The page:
Sneezing is contagious. When one person sneezes, it isn’t uncommon for at least one other person nearby to start sneezing. Yawning is also contagious. Just say the word yawn and you’ll start feeling the early stirrings of a good yawn commence. You might even have yawned just reading that sentence about yawning. The brain mimics other people’s behaviors that feel good. For example, there is a science behind why we yawn when we see someone else yawn or even think about yawning. Yawning releases a big rush of oxygen into the brain, which feels good for the brain. When the brain sees or thinks about a yawn, it craves that big oxygen release, so it creates a yawn for itself.

Now, there is a new yawn. Reach for your smartphone and check it out for a few seconds and you’ll find that other people do the same. While we don’t get a big rush of oxygen from touching and looking at our phones, we do get a big rush of dopamine. Dopamine is a neurotransmitter, or a brain chemical, which produces feelings of pleasure and interacts with our feelings of reward, which also produce feelings of pleasure. We get pleasure from our devices and what is in our devices, like social media platforms. We also get reward from our devices and what is in our devices, like social media platforms. As a result, we have an intricate response hardwired to interacting with our phones. You can call it an impulse, a compulsive drive, or even use words like a twitch, and itch, or a desire. However you phrase it you cannot deny the brain chemistry. We are so attached to and enmeshed with our technological devices, that we cannot stand to neglect them when others start paying attention.

Technology addiction is a real issue for many people, of all ages. Some research has suggested that technological screens act like and heroin for young minds. For adults, it can lead to a vicious cycle of checking, interacting, and losing time which leads to a decrease in mental and physical health. Internet use disorder, gaming disorder, porn addiction, all of these new issues of the brain relate back to the use of technology to create pleasure and reward.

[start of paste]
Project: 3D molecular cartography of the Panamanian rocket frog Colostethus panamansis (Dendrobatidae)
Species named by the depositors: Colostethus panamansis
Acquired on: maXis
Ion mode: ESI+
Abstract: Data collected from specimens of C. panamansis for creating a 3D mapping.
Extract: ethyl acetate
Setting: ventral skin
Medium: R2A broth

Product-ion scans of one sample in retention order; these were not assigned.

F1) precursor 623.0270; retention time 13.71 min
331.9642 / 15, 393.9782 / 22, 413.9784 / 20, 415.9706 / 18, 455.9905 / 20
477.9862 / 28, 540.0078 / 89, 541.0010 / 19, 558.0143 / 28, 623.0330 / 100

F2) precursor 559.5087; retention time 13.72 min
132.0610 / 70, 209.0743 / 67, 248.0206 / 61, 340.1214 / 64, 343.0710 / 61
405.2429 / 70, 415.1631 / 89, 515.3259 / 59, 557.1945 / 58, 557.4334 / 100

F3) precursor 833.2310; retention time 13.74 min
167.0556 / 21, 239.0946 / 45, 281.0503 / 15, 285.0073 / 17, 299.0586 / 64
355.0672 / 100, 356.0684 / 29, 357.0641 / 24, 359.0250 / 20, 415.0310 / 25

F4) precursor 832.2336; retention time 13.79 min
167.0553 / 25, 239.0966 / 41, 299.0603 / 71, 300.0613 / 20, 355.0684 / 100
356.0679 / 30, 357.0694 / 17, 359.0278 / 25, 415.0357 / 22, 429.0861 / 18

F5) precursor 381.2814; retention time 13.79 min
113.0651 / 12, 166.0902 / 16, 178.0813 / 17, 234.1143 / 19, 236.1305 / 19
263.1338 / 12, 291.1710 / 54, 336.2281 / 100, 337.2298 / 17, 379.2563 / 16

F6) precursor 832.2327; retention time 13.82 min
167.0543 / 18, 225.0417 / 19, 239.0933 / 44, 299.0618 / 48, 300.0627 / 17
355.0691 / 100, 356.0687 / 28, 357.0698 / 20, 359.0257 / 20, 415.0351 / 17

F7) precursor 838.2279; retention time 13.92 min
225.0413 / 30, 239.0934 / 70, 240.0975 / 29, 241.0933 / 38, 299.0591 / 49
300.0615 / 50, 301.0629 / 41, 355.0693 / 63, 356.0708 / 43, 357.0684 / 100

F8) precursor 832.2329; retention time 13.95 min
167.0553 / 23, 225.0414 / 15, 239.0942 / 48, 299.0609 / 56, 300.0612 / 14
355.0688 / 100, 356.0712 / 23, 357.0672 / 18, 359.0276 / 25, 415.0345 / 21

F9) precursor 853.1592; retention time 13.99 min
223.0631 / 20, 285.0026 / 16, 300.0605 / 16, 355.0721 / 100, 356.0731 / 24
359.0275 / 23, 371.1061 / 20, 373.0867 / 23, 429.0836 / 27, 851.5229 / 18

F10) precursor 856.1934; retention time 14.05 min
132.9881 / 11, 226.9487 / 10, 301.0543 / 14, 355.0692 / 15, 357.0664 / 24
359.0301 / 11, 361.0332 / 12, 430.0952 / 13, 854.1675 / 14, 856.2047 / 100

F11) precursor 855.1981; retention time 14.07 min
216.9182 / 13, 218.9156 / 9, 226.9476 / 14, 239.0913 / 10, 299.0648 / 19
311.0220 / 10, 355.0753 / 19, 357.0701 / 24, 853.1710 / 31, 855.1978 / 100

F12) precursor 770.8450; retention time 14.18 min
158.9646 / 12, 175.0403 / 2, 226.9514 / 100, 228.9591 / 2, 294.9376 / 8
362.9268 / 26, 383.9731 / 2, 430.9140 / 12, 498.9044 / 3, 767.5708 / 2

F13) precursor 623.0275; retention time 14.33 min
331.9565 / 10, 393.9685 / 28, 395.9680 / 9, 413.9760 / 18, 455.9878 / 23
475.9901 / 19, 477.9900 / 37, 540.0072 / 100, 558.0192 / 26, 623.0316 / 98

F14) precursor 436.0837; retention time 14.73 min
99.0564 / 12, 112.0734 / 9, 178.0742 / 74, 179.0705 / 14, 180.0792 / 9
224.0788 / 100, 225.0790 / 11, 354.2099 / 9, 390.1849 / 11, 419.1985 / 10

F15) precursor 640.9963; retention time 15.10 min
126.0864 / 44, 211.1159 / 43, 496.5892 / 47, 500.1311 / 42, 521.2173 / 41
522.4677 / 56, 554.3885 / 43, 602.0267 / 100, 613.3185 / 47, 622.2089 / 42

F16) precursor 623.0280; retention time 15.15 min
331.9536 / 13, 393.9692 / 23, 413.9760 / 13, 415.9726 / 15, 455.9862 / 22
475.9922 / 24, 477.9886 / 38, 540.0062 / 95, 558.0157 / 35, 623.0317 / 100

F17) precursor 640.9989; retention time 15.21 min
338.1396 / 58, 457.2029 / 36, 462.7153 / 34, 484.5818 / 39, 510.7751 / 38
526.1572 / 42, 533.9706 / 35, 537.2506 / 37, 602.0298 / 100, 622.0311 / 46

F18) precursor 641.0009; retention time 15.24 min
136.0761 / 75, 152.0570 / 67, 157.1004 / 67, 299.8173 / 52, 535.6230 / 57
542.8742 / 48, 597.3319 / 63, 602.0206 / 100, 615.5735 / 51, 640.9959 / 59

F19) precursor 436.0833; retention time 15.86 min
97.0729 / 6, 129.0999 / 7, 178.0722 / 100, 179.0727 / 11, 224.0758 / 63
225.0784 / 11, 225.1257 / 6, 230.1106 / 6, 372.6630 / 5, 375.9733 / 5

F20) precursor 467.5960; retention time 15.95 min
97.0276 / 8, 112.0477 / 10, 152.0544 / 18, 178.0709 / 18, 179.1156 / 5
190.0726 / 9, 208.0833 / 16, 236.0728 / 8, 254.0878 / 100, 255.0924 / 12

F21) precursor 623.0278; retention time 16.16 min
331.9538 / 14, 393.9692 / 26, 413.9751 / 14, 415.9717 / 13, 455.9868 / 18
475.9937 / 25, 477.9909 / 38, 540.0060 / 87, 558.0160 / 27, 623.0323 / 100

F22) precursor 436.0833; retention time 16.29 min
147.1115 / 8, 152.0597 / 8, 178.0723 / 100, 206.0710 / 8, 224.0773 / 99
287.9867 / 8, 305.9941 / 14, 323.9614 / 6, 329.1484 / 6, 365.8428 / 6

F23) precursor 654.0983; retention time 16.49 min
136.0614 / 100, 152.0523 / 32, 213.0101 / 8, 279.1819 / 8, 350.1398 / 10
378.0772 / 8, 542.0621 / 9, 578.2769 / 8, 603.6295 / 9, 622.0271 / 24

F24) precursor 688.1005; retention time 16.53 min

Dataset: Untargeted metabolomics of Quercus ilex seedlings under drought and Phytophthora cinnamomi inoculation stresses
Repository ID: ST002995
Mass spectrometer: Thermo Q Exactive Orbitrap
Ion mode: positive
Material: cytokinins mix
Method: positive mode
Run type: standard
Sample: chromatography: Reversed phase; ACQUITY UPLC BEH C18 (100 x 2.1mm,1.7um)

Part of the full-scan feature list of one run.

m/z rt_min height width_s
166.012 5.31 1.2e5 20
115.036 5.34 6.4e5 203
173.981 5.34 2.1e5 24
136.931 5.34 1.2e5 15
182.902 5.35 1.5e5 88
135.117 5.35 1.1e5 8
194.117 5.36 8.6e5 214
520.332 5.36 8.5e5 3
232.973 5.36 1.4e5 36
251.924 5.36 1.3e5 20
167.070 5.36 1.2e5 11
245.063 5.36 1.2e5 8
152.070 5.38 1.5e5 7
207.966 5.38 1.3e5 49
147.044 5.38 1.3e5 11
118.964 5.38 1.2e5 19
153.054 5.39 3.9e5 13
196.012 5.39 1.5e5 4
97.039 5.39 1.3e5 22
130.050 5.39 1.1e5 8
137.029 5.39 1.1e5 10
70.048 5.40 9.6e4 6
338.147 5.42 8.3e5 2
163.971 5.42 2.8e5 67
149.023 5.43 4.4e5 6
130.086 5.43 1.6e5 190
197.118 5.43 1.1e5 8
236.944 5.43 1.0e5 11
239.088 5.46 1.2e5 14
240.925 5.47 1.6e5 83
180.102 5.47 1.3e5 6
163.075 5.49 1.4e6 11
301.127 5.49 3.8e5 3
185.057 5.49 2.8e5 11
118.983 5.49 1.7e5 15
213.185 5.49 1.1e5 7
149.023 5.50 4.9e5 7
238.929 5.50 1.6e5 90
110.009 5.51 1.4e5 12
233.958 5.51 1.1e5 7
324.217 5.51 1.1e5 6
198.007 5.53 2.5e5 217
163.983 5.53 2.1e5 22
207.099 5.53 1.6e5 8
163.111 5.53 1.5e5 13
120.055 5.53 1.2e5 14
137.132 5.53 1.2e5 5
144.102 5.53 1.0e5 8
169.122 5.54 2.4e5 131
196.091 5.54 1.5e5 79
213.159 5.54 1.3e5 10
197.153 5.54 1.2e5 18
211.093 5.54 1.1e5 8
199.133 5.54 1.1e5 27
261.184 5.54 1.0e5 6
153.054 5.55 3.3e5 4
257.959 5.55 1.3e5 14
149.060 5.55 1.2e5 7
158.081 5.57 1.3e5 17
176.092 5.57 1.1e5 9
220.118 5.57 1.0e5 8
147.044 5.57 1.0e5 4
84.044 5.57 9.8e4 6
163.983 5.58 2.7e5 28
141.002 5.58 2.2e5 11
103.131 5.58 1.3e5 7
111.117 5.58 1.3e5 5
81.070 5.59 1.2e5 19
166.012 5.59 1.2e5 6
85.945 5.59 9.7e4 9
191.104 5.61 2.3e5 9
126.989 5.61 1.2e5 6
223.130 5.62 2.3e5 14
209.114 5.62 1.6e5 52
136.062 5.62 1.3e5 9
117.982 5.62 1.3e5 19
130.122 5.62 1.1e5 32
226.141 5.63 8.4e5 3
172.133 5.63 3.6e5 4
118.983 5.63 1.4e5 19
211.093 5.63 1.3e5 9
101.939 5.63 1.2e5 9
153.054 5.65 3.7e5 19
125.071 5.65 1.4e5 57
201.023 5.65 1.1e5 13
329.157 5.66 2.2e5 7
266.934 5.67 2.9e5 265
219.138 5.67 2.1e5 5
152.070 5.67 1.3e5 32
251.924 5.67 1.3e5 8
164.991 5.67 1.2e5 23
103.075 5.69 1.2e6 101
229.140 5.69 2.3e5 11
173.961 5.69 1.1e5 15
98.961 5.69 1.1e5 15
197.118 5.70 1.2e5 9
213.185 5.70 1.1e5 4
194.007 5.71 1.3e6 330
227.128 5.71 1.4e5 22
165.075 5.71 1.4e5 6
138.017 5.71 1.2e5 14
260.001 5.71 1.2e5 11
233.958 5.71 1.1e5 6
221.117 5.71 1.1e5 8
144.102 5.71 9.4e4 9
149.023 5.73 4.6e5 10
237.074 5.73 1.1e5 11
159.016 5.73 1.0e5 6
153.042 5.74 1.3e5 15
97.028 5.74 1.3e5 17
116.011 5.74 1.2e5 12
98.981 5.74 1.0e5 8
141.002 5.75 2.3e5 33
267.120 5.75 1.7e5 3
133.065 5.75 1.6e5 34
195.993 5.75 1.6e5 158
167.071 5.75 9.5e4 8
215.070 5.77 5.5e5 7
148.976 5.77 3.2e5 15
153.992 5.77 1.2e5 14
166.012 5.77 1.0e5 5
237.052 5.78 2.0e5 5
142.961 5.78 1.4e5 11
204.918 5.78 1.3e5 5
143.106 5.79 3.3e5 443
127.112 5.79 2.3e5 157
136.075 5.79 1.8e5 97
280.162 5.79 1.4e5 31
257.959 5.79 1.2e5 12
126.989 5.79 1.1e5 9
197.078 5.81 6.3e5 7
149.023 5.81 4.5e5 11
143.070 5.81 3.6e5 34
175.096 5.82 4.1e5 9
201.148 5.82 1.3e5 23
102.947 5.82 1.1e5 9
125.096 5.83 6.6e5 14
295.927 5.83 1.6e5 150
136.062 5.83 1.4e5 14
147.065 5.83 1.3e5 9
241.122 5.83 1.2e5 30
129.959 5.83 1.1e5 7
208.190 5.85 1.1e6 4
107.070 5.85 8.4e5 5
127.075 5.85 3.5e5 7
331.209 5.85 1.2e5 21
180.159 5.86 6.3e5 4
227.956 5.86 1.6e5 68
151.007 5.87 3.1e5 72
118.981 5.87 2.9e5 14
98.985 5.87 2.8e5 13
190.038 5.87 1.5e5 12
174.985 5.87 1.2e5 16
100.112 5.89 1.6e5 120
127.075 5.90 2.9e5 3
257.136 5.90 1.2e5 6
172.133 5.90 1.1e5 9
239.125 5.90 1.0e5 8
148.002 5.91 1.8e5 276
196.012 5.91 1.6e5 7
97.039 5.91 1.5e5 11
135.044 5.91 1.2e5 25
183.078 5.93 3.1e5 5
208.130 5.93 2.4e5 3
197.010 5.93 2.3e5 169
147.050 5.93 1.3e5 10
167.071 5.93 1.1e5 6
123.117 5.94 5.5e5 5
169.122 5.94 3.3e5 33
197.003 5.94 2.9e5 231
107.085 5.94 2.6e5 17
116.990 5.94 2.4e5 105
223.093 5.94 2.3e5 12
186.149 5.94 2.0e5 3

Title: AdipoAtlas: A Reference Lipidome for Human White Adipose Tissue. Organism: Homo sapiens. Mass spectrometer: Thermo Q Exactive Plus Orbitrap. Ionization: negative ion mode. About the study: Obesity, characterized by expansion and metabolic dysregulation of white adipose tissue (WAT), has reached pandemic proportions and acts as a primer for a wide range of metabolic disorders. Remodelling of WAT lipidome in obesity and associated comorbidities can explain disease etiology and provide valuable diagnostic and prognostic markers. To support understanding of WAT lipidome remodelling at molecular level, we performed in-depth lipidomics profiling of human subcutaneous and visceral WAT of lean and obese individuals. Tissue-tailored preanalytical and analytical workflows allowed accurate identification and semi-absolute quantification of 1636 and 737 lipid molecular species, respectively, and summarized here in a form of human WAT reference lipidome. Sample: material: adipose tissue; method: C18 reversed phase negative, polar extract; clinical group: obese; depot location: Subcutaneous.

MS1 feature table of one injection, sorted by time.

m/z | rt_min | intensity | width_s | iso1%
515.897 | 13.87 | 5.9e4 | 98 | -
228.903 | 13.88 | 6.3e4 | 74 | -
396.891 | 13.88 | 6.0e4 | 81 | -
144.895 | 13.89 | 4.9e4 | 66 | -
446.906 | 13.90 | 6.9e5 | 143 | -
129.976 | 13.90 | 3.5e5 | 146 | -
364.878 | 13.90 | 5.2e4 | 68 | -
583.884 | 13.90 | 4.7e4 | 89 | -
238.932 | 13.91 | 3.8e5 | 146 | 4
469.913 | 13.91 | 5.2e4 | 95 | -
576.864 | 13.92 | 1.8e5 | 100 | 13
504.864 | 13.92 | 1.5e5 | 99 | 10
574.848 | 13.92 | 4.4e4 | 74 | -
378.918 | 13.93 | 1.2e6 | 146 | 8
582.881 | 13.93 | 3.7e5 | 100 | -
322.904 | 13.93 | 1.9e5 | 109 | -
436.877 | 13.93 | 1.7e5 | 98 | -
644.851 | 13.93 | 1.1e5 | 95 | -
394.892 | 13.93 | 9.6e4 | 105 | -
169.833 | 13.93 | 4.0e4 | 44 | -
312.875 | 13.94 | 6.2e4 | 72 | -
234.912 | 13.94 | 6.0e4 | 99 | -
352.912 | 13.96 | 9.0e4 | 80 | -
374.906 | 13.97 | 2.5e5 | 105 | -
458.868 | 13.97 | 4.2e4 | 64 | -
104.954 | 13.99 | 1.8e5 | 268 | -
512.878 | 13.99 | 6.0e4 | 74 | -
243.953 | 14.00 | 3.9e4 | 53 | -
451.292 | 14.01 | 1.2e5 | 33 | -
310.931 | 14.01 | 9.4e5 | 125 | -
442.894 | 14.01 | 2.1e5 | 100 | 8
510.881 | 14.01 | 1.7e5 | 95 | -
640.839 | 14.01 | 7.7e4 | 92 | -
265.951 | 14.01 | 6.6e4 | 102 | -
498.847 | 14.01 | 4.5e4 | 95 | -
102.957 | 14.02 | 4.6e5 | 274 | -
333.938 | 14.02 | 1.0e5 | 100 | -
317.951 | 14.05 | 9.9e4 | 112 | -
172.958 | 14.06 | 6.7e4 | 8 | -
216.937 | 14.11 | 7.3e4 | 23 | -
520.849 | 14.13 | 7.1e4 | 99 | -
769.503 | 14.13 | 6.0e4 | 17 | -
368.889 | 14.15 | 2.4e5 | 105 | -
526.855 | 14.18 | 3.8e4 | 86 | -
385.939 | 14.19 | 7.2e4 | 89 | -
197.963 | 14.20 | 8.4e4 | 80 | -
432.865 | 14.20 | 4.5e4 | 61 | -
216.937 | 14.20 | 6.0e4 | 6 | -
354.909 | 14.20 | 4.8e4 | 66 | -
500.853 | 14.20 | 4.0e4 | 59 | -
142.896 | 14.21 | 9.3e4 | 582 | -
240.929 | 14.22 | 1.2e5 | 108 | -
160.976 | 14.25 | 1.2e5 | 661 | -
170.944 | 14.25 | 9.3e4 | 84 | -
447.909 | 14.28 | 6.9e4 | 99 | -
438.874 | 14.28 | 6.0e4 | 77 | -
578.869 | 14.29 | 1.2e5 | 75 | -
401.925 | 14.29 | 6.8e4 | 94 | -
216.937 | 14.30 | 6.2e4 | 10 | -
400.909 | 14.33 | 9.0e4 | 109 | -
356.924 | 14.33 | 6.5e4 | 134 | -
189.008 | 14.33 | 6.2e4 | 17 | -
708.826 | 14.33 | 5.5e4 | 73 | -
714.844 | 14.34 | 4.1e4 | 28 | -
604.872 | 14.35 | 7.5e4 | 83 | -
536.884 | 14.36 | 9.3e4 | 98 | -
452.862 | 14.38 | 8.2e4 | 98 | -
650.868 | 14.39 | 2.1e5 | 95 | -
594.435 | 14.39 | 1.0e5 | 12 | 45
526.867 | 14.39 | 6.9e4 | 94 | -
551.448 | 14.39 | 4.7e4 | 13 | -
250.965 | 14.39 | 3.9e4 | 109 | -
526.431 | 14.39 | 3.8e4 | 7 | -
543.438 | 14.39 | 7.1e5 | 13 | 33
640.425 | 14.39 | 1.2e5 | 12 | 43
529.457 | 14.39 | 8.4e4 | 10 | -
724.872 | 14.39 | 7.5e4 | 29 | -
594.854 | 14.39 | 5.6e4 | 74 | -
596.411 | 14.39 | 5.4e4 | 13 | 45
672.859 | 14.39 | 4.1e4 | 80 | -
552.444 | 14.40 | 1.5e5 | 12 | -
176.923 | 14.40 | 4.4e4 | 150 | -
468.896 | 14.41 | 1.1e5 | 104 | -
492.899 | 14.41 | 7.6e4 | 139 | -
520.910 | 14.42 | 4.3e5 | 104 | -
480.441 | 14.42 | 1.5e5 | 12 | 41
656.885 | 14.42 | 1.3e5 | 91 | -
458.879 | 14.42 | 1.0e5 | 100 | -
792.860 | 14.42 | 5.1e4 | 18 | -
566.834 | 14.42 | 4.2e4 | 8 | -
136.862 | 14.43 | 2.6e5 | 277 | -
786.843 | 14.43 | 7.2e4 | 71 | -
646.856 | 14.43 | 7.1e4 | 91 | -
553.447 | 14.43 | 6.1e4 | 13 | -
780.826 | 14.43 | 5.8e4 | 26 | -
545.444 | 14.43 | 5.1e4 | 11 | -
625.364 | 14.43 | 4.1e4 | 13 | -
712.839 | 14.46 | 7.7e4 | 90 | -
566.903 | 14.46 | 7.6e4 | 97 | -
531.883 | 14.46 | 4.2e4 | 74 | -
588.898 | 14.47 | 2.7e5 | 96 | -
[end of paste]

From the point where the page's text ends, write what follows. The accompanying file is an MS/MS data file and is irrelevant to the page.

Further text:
Combatting The Phone Itch


Checking your phone and engaging with it regularly is a habit. Habits are hard, but not impossible, to break. To start detaching from your technological devices, start using it less often. For example, instead of using your phone as an alarm clock in the morning, tempting you to check notifications and interact with it, use a real alarm clock. At nighttime, limit your phone use and set a restriction not to interact with your phone one to two hours before bedtime. Instead read a book, not on your phone, or practice another hobby. Overtime you’ll start reducing the intensity of the relationship between pleasure, reward, and technology usage.



Technology addiction can become a life-altering situation. If you or a loved one are struggling to get your life back from the obsessive need to interact with technology, there is help available. Call Hired Power for information on our recovery planning services and how we can help you bring recovery home. Call us today: 800-910-9299


Most Recent Blog Posts

5 Ways To Forgive Yourself In Recovery

    Sometimes, in active addiction, we do things we aren’t proud of. We may have hurt the ones we love, do things we are ashamed of, and caused harm to ourselves. We may feel guilty, embarrassed, and angry. Although you may have gotten substance abuse treatment and are...

    Read More

    Recognizing A Problem With Alcohol

      It can be fun and relaxing to go out for drinks with your friends on Friday nights after a long work week or have a cocktail before bed. Many people drink alcohol and do so regularly, but how do you know when your drinking has become a problem? When many of us think...

      Read More

      Which 12-Step Program Is Right For Me?

        12-Step programs are a common part of addiction recovery. Many treatment programs utilize a 12-Step approach, and many of those recovering choose to attend meetings after they complete their treatment. Attending meetings can help individuals maintain their recovery...

        Read More


        21062 Brookhurst St. #201, Huntington Beach, CA 92646

        ©2021 All Rights Reserved. Design & Development by Goldman Marketing Group | Sitemap | Privacy Policy The information available on this web site is provided for informational purposes only. This information is not intended to replace a medical consultation where a physician's judgment may advise you about specific disorders, conditions and or treatment options. We hope the information will be useful for you to become more educated about your health care decisions. If you are vision-impaired or have some other impairment covered by the Americans with Disabilities Act or a similar law, and you wish to discuss potential accommodations related to using this website, please contact us at